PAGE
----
The most important thing, I believe, is for you to have a clear vision of what your outcome should look like. Starting with the end in mind will help you focus all your efforts in the right place. Secondly, I cannot stress enough the importance of getting feedback and input from users. Communicating with them helps you gain some perspective, and using the information obtained to make improvements in your system/operations allows you to better evaluate your performance and stay ahead of your competitors at all times. IT professionals doing the implementation often don’t have the political capital to inform the executives about the level of difficulty they will face, or the amount of time it is going to take to implement the back end processes, hence the communication gap, whose effects will, sooner or later, show in the outcome. So much so that even developing the business rules and/or working on UX disregarding, overlooking or failing to implement any feedback from customers (existing or potential) may just cause the entire system to collapse.
I usually always refer to JEDI mind tricks when speaking in this context – it implies that you can achieve almost anything if you put your mind to it.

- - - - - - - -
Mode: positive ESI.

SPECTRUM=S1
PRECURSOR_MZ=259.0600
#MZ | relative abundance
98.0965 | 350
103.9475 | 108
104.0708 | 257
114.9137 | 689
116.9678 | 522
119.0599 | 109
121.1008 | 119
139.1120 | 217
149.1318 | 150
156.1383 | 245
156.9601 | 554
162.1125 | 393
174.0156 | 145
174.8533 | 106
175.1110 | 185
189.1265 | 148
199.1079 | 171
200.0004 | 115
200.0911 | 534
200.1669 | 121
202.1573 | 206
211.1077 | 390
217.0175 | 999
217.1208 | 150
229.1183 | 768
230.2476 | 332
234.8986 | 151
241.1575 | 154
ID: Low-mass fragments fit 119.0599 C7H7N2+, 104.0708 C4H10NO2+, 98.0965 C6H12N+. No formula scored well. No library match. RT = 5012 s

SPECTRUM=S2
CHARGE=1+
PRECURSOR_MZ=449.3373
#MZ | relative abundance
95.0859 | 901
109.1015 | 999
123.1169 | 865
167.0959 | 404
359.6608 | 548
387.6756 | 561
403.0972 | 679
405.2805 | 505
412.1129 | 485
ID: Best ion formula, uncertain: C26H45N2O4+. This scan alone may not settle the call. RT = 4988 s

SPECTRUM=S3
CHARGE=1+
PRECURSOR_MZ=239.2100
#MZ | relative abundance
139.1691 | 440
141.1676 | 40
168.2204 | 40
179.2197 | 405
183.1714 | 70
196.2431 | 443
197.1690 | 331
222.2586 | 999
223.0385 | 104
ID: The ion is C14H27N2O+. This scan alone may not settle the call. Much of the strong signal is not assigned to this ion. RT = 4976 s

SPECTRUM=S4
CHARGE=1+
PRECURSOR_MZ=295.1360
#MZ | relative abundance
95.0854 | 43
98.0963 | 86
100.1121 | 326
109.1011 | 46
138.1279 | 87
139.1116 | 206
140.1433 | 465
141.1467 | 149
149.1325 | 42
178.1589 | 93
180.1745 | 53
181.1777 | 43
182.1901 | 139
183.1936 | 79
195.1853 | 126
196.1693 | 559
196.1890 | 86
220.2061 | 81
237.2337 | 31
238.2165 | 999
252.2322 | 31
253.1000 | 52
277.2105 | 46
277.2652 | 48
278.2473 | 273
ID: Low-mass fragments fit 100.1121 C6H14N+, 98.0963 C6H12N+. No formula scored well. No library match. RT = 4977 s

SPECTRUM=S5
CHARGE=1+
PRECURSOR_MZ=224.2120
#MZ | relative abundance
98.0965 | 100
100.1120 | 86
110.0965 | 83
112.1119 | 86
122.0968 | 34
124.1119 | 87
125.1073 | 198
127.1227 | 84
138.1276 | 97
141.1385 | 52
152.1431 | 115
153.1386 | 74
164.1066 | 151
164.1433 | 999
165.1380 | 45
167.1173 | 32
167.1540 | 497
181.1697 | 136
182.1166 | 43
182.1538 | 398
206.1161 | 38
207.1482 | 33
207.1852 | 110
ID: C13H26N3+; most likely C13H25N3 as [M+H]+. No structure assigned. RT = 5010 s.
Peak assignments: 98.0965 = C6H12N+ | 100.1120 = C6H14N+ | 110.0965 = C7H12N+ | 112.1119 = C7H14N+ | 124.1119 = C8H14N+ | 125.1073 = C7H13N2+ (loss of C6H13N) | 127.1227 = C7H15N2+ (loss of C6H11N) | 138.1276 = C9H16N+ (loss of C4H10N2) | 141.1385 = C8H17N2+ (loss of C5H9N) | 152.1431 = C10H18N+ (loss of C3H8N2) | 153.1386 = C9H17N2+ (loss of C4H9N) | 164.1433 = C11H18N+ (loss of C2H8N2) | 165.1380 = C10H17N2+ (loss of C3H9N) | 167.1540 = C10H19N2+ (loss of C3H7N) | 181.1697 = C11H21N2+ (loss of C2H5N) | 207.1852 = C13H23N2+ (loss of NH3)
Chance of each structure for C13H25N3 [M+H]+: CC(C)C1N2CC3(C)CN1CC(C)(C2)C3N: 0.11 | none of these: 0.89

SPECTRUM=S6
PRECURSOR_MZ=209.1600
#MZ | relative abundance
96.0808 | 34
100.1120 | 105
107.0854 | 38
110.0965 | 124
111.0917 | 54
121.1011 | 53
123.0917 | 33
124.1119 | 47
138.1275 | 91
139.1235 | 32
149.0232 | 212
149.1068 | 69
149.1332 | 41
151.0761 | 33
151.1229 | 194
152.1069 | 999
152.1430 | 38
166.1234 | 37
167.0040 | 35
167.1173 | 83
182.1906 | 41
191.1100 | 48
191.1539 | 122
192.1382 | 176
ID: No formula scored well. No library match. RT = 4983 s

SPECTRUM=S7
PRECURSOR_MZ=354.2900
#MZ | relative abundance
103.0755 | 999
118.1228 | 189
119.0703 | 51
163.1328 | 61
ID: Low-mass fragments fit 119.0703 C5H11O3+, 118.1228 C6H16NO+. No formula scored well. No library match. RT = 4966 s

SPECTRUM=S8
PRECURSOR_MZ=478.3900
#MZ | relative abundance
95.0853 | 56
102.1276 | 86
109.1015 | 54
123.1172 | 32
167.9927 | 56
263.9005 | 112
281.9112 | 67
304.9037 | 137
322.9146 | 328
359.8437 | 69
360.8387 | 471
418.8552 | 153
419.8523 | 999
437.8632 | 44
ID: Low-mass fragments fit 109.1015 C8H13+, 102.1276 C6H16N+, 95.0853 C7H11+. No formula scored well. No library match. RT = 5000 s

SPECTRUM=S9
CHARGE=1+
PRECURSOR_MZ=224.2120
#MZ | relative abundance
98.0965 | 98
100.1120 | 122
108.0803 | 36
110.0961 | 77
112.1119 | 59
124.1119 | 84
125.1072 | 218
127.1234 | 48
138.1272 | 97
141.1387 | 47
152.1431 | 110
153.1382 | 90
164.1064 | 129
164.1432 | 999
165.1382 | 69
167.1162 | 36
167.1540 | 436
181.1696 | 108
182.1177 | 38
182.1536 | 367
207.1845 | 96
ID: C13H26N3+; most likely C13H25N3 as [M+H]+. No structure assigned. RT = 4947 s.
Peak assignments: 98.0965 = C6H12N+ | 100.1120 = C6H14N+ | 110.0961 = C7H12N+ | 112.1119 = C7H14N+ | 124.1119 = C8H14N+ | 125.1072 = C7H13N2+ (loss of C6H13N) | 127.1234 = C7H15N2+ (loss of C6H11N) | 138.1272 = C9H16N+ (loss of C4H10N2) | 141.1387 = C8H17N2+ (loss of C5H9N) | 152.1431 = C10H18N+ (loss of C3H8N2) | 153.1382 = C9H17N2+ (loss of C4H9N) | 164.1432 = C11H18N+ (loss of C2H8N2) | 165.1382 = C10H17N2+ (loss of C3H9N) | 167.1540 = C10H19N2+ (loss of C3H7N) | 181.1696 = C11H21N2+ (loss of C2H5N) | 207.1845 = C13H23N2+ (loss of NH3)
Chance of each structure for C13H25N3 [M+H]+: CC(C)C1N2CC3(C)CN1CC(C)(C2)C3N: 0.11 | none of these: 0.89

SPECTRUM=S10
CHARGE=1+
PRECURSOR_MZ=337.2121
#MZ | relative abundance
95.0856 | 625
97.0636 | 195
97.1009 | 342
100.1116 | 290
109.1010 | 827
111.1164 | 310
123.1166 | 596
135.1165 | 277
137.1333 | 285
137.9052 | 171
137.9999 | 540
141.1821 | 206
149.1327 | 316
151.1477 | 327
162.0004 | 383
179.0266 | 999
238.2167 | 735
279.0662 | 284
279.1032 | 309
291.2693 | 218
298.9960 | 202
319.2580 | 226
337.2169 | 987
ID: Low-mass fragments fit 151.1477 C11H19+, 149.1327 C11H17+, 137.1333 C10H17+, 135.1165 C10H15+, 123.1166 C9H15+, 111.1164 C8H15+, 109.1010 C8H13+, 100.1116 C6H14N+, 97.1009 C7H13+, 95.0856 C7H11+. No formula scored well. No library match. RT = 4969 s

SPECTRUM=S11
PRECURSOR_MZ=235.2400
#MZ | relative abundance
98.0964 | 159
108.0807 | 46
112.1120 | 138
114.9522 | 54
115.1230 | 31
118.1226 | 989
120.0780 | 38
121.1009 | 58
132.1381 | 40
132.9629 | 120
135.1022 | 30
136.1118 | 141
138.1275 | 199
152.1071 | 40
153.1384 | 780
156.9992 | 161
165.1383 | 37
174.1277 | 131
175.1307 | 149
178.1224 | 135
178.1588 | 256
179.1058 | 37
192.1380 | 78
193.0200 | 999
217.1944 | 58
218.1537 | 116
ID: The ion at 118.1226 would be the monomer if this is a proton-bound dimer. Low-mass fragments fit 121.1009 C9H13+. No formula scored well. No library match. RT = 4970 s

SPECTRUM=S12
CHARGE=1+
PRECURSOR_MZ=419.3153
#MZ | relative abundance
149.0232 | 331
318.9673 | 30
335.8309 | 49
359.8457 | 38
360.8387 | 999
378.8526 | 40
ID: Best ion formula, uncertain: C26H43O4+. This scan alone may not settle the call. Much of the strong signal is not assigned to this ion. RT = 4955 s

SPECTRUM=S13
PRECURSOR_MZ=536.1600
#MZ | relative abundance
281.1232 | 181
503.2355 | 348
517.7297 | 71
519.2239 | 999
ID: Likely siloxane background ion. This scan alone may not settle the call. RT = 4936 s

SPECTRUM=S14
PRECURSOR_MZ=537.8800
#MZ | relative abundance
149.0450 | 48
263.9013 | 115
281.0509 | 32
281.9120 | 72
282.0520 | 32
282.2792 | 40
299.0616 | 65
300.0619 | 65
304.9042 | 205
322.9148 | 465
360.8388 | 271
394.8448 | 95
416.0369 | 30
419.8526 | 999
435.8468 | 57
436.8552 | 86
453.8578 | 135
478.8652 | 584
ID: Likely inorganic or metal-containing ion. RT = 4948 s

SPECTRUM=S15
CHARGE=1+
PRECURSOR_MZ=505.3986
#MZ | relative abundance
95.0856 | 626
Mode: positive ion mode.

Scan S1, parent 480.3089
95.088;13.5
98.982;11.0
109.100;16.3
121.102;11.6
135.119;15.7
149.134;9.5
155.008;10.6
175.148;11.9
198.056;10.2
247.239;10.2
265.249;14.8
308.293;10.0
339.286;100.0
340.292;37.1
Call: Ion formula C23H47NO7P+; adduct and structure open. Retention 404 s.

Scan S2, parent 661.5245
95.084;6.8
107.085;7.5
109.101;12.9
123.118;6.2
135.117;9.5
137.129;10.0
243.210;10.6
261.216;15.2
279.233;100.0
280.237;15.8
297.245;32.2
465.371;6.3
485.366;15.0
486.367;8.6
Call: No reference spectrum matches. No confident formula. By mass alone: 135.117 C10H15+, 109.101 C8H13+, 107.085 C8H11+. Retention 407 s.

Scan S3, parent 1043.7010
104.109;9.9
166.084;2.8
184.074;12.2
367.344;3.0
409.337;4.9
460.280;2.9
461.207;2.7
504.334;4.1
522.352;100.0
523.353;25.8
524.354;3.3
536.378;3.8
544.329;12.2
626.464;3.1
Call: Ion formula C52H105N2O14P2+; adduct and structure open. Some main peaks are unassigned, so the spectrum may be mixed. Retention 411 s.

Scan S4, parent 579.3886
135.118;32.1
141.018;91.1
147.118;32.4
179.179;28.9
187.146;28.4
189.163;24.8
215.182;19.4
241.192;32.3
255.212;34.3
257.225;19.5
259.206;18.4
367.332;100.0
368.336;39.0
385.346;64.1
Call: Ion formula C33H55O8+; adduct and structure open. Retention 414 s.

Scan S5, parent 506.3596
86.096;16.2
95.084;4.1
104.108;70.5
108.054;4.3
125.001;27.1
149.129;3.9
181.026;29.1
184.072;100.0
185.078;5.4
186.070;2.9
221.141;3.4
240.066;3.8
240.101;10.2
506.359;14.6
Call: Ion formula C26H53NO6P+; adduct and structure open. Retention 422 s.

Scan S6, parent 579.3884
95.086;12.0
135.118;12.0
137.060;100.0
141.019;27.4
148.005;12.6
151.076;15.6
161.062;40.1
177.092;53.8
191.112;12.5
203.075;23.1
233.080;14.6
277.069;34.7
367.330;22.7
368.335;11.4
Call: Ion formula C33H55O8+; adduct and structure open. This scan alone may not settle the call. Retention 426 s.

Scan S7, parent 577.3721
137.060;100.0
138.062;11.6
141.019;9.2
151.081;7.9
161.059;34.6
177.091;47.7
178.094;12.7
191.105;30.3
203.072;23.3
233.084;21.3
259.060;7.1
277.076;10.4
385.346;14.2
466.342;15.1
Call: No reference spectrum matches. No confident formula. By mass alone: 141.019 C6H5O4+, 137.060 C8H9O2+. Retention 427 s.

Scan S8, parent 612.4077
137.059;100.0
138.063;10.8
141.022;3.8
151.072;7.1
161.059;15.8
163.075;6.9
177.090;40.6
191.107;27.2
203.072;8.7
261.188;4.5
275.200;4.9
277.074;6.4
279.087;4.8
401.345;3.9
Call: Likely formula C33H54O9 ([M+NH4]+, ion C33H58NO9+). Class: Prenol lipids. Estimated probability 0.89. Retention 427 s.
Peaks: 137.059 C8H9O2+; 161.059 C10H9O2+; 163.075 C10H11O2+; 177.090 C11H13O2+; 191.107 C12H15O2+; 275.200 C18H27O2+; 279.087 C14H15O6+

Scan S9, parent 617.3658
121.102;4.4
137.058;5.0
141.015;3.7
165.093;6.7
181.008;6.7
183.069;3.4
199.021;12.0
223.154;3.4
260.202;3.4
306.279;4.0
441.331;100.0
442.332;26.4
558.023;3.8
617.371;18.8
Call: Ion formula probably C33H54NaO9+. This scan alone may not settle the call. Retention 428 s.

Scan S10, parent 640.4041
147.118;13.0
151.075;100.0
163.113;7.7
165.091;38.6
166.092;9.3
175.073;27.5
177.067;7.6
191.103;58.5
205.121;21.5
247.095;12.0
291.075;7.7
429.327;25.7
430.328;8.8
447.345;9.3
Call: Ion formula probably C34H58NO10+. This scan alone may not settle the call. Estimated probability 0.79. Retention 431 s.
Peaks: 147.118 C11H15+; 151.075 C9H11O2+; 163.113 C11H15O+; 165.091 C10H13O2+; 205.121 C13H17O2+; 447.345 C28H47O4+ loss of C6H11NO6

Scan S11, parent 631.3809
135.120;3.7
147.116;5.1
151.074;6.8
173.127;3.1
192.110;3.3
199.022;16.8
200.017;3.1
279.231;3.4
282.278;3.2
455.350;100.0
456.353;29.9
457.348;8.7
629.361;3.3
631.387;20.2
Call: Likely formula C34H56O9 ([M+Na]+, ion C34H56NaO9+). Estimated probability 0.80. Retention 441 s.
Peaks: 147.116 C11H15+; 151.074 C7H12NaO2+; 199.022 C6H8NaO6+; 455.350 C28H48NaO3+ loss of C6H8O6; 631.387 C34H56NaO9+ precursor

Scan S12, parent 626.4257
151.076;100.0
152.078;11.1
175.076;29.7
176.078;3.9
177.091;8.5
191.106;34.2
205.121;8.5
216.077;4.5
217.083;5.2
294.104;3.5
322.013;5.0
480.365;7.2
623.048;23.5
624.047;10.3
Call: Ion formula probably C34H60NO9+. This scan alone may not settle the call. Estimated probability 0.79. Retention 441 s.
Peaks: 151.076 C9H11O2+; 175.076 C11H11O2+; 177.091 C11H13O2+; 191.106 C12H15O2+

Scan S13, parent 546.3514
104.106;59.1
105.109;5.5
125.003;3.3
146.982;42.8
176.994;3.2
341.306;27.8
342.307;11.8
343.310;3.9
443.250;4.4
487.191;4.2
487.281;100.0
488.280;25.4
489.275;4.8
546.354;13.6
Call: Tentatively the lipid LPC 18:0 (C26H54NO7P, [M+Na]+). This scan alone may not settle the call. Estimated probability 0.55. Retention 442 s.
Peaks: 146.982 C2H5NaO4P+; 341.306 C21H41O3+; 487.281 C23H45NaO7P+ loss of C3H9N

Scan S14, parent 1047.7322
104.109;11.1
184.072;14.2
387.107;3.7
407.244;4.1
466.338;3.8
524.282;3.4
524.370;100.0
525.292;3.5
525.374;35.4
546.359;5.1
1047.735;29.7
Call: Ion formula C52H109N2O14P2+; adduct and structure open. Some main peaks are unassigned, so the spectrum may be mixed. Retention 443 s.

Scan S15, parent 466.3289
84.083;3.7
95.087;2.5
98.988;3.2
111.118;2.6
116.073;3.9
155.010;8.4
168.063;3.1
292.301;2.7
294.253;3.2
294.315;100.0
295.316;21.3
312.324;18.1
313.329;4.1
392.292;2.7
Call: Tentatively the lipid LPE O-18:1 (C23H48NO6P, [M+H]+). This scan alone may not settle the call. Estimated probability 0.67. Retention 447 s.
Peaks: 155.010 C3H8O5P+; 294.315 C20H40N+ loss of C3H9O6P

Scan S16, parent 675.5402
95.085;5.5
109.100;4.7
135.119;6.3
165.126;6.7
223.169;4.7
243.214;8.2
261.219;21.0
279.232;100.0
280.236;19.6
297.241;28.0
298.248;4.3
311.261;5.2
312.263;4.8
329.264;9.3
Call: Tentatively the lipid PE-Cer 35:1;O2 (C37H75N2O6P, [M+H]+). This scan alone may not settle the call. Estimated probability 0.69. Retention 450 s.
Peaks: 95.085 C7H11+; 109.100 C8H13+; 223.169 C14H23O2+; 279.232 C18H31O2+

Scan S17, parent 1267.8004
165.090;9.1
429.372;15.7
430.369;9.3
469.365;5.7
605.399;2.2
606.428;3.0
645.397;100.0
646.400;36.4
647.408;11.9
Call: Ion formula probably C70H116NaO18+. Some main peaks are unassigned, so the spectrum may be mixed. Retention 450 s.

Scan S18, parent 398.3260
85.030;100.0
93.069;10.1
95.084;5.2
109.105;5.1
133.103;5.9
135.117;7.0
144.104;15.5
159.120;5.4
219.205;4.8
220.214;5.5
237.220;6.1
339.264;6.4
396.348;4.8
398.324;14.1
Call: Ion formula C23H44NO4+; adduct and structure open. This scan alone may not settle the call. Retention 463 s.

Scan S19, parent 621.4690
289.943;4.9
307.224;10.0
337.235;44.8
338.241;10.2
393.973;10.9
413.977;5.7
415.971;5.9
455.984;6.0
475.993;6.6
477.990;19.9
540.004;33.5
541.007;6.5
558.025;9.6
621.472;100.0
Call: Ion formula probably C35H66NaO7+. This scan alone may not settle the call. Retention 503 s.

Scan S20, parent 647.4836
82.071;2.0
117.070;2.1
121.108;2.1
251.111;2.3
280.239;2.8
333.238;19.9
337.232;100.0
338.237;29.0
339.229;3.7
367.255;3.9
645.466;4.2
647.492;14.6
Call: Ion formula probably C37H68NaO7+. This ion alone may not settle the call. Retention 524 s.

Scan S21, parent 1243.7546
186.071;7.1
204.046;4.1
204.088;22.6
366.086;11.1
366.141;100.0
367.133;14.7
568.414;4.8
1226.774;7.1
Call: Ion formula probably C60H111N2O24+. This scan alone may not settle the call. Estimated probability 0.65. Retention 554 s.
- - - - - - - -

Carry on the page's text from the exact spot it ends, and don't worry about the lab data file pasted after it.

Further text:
How would a senior leader like you have benefited from a CPQ solution? Are there any particular problems you could solve if you had one?
One of the critical issues today, pain points, if you will, is lack of executive buy-in. It is important to help the users/sales realize and learn how these 3 departments weigh in, that is:
- Sales First
- Product Development Next
- and Marketing Last
Once all 3 departments are on-board, you will be able to build in impact to go back to the CEO with:
- Reduced sales cycle
- Faster implementation terms
- Time to revenue
A CEO prioritizes faster time to revenue recognition more so than risk reduction – that, I suppose, comes a little later down the line. I am positive that, with the increased overall efficiency that CPQ technologies promise, we’re all hoping to see a fair increase in revenue, greater than 30%, perhaps.